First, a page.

Development and feasibility evaluation of a digital intervention to promote physical activity (Ha...
Project: Physical inactivity is a major public health problem and the fourth leading risk factor for mortality worldwide (WHO, 2009). There is an urgent need to promote physical activity in health care settings and the community, but traditional interventions delivered face-to-face are expensive. Digital interventions using mobile technology (e.g., text-messaging, apps) and websites have great potential: they can provide novel types of behavioural support, e.g., tailored advice based on tracked activity, real time support triggered by low activity levels using embedded sensors, or use gamification principles.
The student will: (1) design a research proposal; (2) develop a theory- and evidence-based digital intervention to promote physical activity; (3) conduct a feasibility study and (4) undergo training in research skills, personal and career development. Intervention development will include a systematic review, qualitative research and stakeholder consultations. The feasibility study will use qualitative and quantitative methods to assess feasibility, acceptability and implementation of the intervention, among other things. According to the student's interests and experience, the target group could include people who are relatively inactive, such as older people, women, people with lower socio-economic status, and ethnic minority groups. The intervention could be integrated in clinical care or delivered in the community or exclusively online.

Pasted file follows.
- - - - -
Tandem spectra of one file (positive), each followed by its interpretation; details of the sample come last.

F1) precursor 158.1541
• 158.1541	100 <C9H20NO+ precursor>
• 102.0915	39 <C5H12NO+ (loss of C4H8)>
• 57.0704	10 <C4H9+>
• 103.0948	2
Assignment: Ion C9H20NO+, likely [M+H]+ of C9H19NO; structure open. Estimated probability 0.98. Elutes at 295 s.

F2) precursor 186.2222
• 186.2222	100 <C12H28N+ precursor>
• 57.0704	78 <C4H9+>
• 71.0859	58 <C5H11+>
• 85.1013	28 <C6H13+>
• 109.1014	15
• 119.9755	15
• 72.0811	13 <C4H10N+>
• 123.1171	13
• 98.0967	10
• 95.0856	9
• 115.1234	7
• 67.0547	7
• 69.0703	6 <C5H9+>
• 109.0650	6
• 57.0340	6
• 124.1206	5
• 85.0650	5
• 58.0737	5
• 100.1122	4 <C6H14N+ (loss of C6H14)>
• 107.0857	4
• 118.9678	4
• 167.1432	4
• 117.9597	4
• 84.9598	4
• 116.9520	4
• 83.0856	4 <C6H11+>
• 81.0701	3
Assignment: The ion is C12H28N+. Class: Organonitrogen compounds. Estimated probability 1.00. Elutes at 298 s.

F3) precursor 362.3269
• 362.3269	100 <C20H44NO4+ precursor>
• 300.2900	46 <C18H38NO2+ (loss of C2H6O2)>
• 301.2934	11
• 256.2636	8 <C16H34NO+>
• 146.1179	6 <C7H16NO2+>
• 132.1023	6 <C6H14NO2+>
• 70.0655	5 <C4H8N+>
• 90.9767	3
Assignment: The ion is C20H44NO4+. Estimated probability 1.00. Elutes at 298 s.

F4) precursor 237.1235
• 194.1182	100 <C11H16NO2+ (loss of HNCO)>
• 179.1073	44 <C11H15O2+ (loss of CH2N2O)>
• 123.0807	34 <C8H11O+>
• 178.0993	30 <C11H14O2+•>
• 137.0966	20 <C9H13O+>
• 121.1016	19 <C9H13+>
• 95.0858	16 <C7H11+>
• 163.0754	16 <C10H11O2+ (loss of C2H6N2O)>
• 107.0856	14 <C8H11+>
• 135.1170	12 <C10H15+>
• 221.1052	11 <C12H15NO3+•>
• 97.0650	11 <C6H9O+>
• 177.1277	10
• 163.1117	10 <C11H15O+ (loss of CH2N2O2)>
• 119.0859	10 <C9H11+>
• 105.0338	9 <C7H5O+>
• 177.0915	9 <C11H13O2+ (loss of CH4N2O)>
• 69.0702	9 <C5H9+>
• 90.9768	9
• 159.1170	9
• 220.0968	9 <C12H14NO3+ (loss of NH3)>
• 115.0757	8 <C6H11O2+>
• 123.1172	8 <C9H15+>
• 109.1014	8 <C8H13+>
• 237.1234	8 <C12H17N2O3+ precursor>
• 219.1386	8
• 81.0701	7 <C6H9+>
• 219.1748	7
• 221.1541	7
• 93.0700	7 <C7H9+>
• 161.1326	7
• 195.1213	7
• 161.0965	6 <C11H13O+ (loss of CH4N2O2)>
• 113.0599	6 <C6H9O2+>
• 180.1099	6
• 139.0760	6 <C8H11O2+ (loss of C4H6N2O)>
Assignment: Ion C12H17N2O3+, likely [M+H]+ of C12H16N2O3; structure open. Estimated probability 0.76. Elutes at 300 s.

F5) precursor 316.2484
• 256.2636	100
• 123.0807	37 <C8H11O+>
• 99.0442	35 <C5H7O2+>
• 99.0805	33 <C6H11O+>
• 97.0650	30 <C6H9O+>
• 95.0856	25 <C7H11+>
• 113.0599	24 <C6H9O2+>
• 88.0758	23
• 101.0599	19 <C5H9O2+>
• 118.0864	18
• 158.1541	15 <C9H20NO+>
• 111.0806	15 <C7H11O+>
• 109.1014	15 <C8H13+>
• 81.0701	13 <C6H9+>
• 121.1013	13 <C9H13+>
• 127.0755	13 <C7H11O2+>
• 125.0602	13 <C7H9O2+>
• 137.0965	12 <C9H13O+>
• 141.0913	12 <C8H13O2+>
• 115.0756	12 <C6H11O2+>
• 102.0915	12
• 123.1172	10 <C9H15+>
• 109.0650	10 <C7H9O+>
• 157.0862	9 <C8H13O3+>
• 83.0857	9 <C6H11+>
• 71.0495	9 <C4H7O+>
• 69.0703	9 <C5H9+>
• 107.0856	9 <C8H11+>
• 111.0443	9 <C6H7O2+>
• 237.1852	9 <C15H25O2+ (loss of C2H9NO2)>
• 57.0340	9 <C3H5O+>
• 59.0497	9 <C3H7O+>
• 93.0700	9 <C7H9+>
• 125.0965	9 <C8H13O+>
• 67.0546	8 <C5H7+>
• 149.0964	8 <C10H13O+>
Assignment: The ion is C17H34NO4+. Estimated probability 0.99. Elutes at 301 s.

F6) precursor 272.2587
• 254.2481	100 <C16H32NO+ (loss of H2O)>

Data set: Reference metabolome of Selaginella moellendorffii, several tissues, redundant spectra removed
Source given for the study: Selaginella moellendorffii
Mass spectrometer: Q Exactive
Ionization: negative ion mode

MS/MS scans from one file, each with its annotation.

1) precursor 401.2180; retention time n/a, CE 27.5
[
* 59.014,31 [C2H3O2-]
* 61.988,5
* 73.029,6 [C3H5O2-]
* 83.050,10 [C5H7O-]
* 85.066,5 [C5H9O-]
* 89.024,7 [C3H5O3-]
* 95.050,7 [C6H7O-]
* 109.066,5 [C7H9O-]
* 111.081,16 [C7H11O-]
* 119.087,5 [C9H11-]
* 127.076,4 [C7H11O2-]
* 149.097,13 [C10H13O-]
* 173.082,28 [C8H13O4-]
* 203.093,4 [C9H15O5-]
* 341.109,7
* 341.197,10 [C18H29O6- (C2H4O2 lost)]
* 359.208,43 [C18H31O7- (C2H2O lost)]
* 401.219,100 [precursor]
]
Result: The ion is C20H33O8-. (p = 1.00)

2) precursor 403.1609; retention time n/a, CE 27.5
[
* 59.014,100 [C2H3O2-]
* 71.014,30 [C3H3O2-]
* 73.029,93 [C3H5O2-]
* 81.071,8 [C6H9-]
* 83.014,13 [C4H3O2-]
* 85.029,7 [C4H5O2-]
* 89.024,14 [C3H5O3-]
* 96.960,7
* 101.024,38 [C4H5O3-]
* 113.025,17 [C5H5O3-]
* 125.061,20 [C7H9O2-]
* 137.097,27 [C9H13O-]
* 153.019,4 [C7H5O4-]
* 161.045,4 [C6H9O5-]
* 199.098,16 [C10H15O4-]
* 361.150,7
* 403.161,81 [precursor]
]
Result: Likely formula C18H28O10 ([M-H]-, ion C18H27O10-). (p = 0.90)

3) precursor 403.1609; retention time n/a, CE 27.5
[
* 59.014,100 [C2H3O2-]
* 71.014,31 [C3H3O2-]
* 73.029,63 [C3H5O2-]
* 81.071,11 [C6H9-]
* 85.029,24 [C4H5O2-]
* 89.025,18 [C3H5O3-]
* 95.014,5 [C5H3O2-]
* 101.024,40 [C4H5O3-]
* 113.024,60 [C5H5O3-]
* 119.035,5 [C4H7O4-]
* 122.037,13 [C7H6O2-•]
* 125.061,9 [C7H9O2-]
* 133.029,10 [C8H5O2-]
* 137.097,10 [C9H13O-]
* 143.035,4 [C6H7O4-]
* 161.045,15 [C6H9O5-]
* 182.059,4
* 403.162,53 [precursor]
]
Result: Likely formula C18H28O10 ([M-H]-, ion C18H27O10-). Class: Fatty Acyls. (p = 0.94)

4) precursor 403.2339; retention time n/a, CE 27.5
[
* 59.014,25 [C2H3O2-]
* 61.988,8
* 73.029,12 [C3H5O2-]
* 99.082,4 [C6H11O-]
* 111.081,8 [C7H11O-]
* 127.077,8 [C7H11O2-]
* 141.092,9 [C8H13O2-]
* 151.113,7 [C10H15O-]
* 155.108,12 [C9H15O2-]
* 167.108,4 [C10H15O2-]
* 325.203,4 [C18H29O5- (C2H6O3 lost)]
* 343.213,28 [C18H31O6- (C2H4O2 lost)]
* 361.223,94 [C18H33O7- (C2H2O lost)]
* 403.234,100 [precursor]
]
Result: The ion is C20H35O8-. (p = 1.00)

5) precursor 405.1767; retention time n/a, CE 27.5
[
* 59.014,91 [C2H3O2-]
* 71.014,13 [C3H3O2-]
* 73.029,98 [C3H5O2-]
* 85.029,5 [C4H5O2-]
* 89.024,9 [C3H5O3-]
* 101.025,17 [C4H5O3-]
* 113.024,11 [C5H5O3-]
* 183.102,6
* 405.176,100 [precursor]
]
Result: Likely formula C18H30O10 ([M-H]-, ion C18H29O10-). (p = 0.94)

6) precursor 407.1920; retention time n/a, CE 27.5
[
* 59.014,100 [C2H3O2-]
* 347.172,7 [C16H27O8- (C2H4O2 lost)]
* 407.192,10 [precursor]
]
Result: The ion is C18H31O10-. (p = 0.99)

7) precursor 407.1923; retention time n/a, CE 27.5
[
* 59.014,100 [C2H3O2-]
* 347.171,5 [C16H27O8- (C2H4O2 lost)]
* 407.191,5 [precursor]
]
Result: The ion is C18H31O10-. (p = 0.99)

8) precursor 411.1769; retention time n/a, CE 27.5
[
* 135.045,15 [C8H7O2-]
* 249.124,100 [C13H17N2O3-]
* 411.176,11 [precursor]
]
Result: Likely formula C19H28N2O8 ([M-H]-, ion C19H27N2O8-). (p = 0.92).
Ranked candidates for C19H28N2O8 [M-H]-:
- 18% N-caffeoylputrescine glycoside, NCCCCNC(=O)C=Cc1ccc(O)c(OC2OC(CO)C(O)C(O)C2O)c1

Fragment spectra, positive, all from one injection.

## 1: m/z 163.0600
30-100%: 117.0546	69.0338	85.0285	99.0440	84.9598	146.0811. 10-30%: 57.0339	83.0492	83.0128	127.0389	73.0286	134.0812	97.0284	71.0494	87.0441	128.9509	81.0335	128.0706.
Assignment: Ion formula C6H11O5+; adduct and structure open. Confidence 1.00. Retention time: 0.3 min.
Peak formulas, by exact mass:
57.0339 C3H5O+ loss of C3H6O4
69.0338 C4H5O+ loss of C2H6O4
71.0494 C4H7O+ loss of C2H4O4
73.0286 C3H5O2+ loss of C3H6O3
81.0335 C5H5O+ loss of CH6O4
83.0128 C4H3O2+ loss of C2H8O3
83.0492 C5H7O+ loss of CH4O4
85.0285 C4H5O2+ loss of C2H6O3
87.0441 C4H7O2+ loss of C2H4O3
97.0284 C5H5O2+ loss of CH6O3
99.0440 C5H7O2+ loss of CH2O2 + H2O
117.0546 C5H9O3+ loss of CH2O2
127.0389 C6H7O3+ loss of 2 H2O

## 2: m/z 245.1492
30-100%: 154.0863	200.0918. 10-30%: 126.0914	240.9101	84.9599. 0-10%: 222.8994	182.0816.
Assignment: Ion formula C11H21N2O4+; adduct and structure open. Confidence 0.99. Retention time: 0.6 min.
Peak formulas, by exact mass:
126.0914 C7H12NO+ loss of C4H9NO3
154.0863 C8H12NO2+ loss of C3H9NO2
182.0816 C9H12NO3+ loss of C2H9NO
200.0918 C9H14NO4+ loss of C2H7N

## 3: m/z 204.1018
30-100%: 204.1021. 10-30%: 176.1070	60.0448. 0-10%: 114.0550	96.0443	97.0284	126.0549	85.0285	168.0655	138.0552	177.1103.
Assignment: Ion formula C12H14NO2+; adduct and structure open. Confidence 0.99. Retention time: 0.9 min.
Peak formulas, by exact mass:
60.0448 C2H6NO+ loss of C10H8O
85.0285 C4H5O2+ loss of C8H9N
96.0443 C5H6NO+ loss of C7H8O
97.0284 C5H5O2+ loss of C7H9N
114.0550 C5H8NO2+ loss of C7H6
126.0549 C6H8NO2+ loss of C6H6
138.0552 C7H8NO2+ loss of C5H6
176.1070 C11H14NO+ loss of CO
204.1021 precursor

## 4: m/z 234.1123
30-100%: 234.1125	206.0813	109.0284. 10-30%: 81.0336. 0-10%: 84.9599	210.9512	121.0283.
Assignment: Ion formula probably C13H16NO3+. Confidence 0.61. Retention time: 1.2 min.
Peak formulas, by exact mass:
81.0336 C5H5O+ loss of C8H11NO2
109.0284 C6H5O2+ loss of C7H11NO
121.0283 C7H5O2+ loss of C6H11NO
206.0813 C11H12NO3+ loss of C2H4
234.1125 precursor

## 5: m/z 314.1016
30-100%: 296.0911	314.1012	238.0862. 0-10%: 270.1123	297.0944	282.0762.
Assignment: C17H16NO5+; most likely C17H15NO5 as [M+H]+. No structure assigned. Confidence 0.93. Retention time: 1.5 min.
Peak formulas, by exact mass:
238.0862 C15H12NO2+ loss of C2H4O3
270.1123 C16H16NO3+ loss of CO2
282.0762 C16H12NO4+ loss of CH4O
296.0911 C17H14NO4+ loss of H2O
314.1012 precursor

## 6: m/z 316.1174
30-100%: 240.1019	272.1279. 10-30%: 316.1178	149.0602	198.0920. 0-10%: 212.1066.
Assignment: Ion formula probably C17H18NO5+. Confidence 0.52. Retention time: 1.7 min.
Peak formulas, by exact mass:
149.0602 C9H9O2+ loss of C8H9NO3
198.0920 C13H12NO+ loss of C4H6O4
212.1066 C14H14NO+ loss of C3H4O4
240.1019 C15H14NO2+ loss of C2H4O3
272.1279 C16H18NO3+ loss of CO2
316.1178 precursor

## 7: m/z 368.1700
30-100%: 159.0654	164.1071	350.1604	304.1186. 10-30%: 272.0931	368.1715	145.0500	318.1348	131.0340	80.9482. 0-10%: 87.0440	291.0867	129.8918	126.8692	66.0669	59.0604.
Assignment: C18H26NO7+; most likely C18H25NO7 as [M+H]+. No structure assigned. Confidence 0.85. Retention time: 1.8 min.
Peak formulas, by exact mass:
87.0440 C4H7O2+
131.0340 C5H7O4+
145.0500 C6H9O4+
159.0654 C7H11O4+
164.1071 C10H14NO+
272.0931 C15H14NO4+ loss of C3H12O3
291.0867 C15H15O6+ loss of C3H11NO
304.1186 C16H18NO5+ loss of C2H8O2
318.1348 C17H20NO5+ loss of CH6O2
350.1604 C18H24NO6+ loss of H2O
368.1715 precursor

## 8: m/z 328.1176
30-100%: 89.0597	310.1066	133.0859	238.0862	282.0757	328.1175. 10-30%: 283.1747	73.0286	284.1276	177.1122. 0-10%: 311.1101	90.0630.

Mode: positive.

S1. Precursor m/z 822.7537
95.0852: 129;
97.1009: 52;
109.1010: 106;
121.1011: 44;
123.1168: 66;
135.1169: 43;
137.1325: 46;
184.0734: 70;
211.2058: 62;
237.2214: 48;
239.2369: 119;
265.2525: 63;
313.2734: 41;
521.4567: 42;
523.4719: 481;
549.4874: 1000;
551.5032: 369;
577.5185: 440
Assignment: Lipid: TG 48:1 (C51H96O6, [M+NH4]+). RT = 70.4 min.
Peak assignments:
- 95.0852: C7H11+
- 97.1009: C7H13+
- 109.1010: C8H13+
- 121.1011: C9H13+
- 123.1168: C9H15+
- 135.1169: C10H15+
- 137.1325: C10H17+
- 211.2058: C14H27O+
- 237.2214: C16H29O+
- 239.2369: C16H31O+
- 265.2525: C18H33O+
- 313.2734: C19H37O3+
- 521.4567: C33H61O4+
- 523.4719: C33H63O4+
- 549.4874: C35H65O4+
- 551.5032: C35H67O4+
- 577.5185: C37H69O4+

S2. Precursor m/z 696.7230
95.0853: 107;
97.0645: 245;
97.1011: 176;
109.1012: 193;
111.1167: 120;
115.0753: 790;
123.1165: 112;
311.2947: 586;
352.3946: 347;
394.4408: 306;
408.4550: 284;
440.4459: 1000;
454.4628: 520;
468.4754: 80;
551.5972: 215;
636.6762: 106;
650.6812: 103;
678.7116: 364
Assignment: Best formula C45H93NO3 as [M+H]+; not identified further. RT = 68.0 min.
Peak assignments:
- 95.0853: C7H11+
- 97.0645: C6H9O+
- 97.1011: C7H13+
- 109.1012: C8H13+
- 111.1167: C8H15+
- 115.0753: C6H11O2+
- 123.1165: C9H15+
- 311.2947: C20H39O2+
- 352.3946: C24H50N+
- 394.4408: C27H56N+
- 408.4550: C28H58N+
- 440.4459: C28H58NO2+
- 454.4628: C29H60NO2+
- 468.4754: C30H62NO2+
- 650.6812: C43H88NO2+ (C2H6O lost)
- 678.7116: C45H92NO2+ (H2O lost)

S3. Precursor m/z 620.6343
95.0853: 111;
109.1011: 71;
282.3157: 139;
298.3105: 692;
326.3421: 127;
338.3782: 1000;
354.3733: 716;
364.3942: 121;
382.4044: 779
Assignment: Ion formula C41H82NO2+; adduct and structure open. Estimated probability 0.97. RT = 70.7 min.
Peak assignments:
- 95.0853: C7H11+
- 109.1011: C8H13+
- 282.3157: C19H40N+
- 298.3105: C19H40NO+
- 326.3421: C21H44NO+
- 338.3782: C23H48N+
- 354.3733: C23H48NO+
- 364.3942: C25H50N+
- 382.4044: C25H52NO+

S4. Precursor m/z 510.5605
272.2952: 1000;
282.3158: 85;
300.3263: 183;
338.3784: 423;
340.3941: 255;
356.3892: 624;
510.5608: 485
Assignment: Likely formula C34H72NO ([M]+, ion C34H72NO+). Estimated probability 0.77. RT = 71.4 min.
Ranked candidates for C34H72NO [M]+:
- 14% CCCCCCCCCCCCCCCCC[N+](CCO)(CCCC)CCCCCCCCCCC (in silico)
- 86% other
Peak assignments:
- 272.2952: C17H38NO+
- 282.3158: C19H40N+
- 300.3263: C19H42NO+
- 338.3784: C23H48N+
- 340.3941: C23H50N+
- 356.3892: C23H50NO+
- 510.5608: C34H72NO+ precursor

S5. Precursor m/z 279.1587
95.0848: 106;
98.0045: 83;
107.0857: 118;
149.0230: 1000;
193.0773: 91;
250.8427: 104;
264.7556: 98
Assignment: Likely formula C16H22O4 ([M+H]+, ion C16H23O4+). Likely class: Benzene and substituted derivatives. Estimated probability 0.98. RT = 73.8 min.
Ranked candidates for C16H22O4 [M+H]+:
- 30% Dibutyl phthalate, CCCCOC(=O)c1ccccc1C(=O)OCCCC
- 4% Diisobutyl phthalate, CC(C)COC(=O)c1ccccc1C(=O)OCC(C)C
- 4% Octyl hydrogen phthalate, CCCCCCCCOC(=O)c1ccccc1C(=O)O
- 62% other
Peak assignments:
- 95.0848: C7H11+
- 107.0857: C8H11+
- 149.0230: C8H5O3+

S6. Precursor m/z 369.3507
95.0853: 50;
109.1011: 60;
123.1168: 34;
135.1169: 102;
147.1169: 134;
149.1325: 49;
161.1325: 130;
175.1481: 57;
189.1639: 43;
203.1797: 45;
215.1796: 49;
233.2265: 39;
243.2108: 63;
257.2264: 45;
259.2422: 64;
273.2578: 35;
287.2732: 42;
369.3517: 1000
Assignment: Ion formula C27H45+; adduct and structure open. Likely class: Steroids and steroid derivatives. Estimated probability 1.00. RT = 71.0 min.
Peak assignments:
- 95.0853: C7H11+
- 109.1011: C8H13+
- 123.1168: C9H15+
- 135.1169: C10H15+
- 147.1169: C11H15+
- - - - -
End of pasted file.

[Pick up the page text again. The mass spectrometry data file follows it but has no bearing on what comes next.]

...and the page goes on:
Training Programme: This includes evidence synthesis, intervention development and evaluation, quantitative and qualitative research methods, feasibility studies, thesis preparation, dissemination, and personal/career development.
Outputs: Thesis, publications, intervention package, and evidence to inform a potential subsequent large study and funding application.
We are seeking a student with a good first degree (at least 2:1) and preferably a Masters in a related topic area (e.g., health psychology, public health, social science, research methods) or equivalent research experience. The student will have an interest in behaviour change interventions, relevant research methods and data analysis skills, and will be committed and self-directed.
This job comes from a partnership with Science Magazine and